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Rhonda Dease is better than the Old Farmers Almanac

Who needs the Old Farmer’s Almanac when Rhonda Dease is at the Pike Farmers Co-op.

For 21 years and counting, farmers in and around Pike County, home gardeners and gardener-wannabes have been making tracks to the co-op to ask the advice of “Miss Rhonda.”

Never mind that Dease didn’t grow up on a farm. Never mind that she didn’t win a bushel of blue ribbons at the county fair or that she was not voted Miss Sweet Potato at the Harvest Festival, “Miss Rhonda” knows more about what to plant, when to plant, how to plant and when to harvest than can be found in any edition of the Old Farmer’s Almanac. At least, that’s what her customers say.

Dease was busy on the telephone Friday afternoon, “It’s a little early for tomatoes. No, I don’t think I’d put ’em straight in the ground. You’ll have to nurse them along. No, we don’t have sweet feed, my love.”

Dease’s familiarity with her customers is just one of her strong suits.

“I’ve been here at the co-op a long time and I’ve learned a lot,” she said. “I had to learn and fast because where I grew up you couldn’t even call a one-horse farm. We had a small sustainable garden but that was it.”

And, too, Dease came to the Pike Farmer’s Co-op from Marie’s Nursery.

“I had been there about 21 years, too, and I’d had to learn to pray for patience,” Dease said, laughing. “But Marie told me not to pray for patience; patience is a virtue. But I had played patty-cake and counted one-two-three long enough.”

So, Dease left the nursery and hoped to find something, soon.

“When I learned the co-op was looking to hire, I didn’t think it was anything I could do,” she said. “I didn’t know anything about plants or computers. But I got the job and I was willing to learn. I listened to what my boss told me; I listen to what our customers told me. I read any information that was available.”

Dease even read what was printed on the seed and fertilizer sacks and on the backs of insect repellant cans. She learned about the products that were time-tested and true. She even learned about fuel and machinery services. She accepted advice and listened rather than talk. The knowledge she gained was stored to be shared: “It’s never too early to plant, even if Jack Frost gets it” and “Thunder in February means frost in April.”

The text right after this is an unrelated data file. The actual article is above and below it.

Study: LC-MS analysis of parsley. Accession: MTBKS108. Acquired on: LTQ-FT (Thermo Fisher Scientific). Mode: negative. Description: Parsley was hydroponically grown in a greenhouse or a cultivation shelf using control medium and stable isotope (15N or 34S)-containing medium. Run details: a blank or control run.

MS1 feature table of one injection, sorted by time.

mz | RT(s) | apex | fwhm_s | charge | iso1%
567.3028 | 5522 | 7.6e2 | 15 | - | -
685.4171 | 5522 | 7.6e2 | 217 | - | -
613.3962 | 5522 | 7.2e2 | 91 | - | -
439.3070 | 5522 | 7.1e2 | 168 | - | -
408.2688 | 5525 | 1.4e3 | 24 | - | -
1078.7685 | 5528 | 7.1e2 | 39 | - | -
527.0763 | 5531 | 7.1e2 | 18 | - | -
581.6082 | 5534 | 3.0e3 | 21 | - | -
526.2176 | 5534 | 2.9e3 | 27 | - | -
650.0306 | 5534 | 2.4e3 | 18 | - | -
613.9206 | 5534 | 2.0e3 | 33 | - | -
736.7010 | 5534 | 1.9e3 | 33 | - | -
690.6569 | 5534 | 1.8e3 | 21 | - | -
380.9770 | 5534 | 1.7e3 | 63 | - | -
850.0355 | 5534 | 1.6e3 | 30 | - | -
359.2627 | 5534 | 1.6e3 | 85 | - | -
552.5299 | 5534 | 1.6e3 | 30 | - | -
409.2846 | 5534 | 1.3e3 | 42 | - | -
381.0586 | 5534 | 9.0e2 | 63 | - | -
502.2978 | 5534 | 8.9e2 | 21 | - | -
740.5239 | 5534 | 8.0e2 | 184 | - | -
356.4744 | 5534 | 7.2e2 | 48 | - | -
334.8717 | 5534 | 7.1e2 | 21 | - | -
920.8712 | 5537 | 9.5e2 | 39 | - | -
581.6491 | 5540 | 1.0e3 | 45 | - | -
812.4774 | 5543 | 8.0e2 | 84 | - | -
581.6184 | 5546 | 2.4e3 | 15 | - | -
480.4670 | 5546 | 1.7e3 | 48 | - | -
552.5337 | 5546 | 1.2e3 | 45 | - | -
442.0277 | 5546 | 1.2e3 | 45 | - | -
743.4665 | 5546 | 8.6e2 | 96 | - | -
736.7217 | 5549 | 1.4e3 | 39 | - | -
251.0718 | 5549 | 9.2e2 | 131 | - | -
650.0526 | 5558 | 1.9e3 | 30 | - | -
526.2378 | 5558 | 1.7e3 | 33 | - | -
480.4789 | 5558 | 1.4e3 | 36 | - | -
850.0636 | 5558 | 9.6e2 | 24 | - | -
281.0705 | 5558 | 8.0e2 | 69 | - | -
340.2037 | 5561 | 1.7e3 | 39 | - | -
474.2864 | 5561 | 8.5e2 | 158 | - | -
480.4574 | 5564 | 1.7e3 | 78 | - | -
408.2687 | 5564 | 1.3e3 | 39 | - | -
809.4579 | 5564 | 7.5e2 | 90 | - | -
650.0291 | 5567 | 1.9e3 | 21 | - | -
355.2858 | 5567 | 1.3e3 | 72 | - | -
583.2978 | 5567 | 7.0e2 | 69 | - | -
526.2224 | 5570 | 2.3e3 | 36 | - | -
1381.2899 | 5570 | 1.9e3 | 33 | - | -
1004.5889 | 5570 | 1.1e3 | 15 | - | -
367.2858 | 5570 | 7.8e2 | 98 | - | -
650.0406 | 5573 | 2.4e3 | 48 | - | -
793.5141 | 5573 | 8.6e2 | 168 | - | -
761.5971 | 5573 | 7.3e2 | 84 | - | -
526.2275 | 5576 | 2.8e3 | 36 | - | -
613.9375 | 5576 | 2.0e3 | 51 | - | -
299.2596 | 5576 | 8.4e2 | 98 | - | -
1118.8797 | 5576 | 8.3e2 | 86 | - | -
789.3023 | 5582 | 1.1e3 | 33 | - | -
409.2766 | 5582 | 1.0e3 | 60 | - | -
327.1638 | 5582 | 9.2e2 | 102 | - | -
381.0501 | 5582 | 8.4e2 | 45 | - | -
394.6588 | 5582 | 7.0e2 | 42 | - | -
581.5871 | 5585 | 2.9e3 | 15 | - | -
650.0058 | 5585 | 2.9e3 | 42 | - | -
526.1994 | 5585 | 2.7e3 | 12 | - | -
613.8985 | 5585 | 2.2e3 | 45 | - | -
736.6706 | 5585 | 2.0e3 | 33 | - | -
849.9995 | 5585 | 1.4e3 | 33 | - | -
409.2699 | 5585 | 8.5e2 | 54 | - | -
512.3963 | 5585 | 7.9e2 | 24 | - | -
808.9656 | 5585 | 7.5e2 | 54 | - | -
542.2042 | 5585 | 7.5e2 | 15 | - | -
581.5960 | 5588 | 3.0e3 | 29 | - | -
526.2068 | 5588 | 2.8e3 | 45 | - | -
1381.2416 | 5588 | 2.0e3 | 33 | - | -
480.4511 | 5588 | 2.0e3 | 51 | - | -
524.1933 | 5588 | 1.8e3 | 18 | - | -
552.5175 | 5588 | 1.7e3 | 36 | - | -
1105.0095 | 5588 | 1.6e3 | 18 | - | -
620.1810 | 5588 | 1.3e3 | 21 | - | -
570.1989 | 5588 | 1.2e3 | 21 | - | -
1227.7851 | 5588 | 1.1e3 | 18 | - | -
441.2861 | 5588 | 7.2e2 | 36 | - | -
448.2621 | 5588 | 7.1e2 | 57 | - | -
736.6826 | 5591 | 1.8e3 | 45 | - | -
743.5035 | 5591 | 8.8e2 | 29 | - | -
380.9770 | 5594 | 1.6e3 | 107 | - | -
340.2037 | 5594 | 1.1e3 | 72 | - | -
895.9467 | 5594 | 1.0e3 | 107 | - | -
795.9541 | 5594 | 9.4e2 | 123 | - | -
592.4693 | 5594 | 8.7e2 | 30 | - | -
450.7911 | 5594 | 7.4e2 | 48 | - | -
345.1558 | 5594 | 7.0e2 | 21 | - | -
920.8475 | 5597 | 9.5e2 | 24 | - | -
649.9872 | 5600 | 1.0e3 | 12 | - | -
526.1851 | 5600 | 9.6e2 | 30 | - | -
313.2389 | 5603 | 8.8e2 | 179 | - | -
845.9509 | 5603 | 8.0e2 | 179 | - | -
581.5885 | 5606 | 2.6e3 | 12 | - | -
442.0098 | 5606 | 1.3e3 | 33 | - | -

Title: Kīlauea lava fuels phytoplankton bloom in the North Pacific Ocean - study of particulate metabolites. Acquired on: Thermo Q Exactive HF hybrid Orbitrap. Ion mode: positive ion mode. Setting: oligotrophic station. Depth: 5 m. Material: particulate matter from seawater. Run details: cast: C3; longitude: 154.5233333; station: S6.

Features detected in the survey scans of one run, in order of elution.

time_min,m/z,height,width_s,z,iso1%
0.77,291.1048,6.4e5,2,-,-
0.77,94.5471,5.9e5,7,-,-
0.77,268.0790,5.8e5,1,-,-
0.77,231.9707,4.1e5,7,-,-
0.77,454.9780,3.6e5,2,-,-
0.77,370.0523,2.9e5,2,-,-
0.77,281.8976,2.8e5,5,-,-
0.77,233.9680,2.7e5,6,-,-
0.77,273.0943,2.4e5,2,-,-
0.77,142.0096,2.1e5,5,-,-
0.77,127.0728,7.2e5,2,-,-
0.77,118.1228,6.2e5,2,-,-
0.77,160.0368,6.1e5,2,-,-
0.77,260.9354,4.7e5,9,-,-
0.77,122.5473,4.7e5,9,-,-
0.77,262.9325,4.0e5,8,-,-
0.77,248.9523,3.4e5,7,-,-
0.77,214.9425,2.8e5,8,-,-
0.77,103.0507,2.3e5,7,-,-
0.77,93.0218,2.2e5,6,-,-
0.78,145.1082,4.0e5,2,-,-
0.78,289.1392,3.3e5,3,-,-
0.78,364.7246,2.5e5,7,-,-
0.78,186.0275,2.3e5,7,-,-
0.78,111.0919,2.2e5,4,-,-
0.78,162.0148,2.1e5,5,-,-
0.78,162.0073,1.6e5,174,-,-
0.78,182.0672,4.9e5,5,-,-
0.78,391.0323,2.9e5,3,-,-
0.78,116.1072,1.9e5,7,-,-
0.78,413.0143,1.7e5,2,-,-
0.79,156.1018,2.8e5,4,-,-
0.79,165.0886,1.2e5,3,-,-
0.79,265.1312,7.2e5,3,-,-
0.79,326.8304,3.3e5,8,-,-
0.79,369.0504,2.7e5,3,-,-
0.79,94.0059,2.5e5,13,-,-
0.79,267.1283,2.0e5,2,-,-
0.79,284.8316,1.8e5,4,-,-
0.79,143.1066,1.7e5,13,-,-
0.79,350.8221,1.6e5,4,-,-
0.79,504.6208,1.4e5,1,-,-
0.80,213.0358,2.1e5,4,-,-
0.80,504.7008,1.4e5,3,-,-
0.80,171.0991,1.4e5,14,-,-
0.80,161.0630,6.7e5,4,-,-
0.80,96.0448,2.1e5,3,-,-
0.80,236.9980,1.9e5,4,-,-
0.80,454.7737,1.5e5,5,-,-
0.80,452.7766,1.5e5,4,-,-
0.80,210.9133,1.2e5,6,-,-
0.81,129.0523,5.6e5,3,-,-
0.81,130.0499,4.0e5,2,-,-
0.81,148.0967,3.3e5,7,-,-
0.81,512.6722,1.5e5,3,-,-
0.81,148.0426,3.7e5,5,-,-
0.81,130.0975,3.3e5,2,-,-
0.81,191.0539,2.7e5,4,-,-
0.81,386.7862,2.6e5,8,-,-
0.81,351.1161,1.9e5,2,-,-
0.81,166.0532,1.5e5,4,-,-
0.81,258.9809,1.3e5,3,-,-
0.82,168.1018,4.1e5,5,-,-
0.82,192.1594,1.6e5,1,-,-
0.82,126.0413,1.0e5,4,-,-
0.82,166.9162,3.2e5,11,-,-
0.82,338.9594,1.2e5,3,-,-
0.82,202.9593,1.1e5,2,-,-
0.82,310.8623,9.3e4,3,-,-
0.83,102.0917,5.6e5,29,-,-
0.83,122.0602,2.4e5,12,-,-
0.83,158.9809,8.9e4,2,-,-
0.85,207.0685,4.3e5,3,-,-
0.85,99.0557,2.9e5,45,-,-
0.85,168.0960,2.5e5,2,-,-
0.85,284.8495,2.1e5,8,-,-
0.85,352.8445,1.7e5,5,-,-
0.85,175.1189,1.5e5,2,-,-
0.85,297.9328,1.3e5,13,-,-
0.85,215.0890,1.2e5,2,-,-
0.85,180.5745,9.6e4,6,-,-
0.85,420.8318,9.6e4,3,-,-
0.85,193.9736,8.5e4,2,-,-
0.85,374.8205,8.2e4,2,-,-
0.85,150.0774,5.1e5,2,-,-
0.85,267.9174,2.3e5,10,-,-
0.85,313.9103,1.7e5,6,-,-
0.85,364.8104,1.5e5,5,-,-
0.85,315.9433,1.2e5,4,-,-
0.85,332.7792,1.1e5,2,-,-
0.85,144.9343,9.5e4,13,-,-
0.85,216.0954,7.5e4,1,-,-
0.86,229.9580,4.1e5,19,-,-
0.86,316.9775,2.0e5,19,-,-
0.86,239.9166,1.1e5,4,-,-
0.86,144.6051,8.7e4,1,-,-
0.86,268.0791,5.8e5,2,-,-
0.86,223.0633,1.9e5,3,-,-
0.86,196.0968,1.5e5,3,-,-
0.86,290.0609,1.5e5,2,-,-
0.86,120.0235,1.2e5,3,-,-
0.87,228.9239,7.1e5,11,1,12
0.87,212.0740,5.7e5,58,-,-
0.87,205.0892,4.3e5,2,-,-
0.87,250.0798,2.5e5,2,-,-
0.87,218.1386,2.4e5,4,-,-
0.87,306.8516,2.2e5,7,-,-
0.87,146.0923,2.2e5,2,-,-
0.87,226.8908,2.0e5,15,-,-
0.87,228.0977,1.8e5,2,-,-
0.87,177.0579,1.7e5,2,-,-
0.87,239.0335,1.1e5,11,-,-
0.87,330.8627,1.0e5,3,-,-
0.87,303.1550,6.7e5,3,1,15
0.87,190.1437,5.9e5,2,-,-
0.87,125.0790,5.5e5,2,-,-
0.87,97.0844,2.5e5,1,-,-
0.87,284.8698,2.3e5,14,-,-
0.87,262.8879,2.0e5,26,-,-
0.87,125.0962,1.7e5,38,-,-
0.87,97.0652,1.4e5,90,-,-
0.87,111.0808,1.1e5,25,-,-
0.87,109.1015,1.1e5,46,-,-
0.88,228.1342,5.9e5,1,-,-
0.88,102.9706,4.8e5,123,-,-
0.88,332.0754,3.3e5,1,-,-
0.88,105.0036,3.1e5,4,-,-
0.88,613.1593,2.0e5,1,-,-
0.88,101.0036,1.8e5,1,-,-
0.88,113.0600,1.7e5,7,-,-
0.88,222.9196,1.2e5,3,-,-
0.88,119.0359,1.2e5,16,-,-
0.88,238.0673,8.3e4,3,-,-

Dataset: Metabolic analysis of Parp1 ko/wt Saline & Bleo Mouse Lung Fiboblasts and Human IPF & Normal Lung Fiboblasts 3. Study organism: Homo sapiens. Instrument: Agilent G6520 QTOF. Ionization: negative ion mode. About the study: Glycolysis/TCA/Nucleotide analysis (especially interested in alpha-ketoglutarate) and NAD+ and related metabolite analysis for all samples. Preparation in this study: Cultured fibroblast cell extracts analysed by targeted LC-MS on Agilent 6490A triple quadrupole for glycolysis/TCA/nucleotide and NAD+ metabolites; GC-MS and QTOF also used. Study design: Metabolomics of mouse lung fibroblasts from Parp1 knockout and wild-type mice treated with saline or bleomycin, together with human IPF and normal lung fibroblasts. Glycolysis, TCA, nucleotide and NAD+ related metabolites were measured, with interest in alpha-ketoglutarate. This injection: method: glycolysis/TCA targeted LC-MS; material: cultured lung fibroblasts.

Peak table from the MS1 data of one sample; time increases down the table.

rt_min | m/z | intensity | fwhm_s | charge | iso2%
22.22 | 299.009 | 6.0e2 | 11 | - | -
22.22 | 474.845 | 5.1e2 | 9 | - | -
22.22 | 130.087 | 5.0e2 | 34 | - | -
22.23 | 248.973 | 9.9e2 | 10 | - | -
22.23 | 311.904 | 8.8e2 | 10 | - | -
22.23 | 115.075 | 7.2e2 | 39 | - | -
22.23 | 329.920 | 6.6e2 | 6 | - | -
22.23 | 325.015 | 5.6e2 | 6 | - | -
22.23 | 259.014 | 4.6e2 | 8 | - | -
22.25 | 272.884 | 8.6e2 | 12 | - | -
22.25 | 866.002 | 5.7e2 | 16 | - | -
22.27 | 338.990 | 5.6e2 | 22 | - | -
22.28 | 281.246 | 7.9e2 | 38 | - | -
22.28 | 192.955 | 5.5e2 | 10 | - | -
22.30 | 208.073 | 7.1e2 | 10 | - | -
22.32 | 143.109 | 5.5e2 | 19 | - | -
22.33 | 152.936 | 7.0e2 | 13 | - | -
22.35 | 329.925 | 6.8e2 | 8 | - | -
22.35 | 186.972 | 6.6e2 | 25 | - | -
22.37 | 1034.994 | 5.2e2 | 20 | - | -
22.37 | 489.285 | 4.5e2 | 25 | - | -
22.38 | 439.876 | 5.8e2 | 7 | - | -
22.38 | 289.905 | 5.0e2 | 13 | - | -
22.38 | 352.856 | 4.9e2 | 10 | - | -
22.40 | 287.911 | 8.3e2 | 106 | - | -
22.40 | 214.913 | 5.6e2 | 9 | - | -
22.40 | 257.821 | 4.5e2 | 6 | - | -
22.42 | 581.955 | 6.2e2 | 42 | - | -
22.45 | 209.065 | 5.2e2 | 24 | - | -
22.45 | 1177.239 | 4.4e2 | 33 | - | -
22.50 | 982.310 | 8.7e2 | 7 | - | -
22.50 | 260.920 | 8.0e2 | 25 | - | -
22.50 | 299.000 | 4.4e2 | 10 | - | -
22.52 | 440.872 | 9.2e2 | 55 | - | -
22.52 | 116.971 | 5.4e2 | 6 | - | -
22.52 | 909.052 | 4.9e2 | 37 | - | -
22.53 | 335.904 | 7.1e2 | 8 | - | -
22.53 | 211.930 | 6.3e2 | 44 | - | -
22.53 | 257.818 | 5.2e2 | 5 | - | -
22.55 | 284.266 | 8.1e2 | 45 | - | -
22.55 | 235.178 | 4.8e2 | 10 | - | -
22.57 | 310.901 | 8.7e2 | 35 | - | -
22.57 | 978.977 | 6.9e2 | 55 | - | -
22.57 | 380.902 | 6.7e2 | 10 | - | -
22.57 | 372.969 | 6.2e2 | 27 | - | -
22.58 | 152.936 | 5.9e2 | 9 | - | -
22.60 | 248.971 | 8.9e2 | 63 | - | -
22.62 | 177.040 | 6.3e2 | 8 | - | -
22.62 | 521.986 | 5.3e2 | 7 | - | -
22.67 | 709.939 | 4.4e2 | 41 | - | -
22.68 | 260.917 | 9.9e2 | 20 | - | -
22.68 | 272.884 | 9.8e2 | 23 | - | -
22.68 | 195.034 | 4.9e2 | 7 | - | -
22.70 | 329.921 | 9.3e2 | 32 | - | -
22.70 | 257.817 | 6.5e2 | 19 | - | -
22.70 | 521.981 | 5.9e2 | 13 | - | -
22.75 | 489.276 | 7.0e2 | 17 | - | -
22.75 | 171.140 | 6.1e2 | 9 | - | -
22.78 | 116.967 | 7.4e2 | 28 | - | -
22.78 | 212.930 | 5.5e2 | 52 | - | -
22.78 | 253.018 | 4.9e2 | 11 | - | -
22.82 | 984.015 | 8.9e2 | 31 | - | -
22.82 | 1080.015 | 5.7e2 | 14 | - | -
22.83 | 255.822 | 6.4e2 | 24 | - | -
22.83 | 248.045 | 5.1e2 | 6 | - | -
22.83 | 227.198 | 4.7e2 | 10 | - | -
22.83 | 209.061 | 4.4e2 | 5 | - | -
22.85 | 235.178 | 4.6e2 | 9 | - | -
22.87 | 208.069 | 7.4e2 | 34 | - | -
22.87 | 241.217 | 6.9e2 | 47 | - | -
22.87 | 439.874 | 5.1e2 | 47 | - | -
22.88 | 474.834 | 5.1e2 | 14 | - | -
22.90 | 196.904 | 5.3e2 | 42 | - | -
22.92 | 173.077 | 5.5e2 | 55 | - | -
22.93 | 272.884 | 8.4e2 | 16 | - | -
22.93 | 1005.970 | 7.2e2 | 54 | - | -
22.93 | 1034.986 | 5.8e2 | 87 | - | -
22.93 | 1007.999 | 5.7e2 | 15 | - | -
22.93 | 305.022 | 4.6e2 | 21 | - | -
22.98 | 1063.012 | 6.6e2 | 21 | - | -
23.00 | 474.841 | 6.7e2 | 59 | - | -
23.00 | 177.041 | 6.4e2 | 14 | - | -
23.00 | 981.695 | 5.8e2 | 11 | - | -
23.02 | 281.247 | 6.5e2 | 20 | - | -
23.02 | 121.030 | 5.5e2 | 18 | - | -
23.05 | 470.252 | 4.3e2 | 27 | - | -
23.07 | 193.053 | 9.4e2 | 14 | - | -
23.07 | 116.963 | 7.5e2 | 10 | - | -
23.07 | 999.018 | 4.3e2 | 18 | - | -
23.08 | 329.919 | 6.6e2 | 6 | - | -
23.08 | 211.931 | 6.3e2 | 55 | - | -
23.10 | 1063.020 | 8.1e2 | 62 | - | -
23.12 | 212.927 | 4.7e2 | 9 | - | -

“Sure, there will be a cold snap before Easter,” Dease said, laughing. “That’s the way it’s been and the way it will be.”

Dease said the transition from the nursery to the co-op was a good move for her.

“Tomatoes don’t talk back,” she said, laughing.

But some customers might question her advice on the practice of planting on the Tuesday after an April Easter Sunday, but she stands by what she has learned from those who put the plow in ground, so to speak.

“I hear what my bosses tell me and what the customer say and I listen to their advice so I can give the best advice I can and hope they benefit,” Dease said.

COVID-19 brought a bushel of “green” gardeners to the co-op and Dease was there to offer advice and suggestions.

“The wheels had come off the bus and we had people coming to the co-op that had never even gone to the grocery store before,” she said, laughing. “They didn’t know peas from beans or a pansy from a petunia. One customer bought $100 worth of plants and I knew that was money down the drain… but sometimes you just have to let the customer do the talking. But, when they ask, I give them the best advice I can, when to plant corn, which tomatoes – Early Girls, Big Boys or Park’s Whoppers? What’s the best way to kill spring lawn weed? Best herbicides? About bone meal and spider sprays, which seeds and how to sow them. I don’t know all the answers but I like to think I give good advice or know where they can go to get it.”

“Miss Rhonda” has 21 years of know-what, know-how, know-when and know-when not to.  She is much liked a talking Old Farmer’s Almanac and she doesn’t have to be wound.

And, maybe one day down the “row,” she might retire to spend more time with her grandchildren. But until then she will continue to advise and guide her customers at Pike Farmers Co-op with her wisdom that is spiced with her wit and her “Rhondering ways.”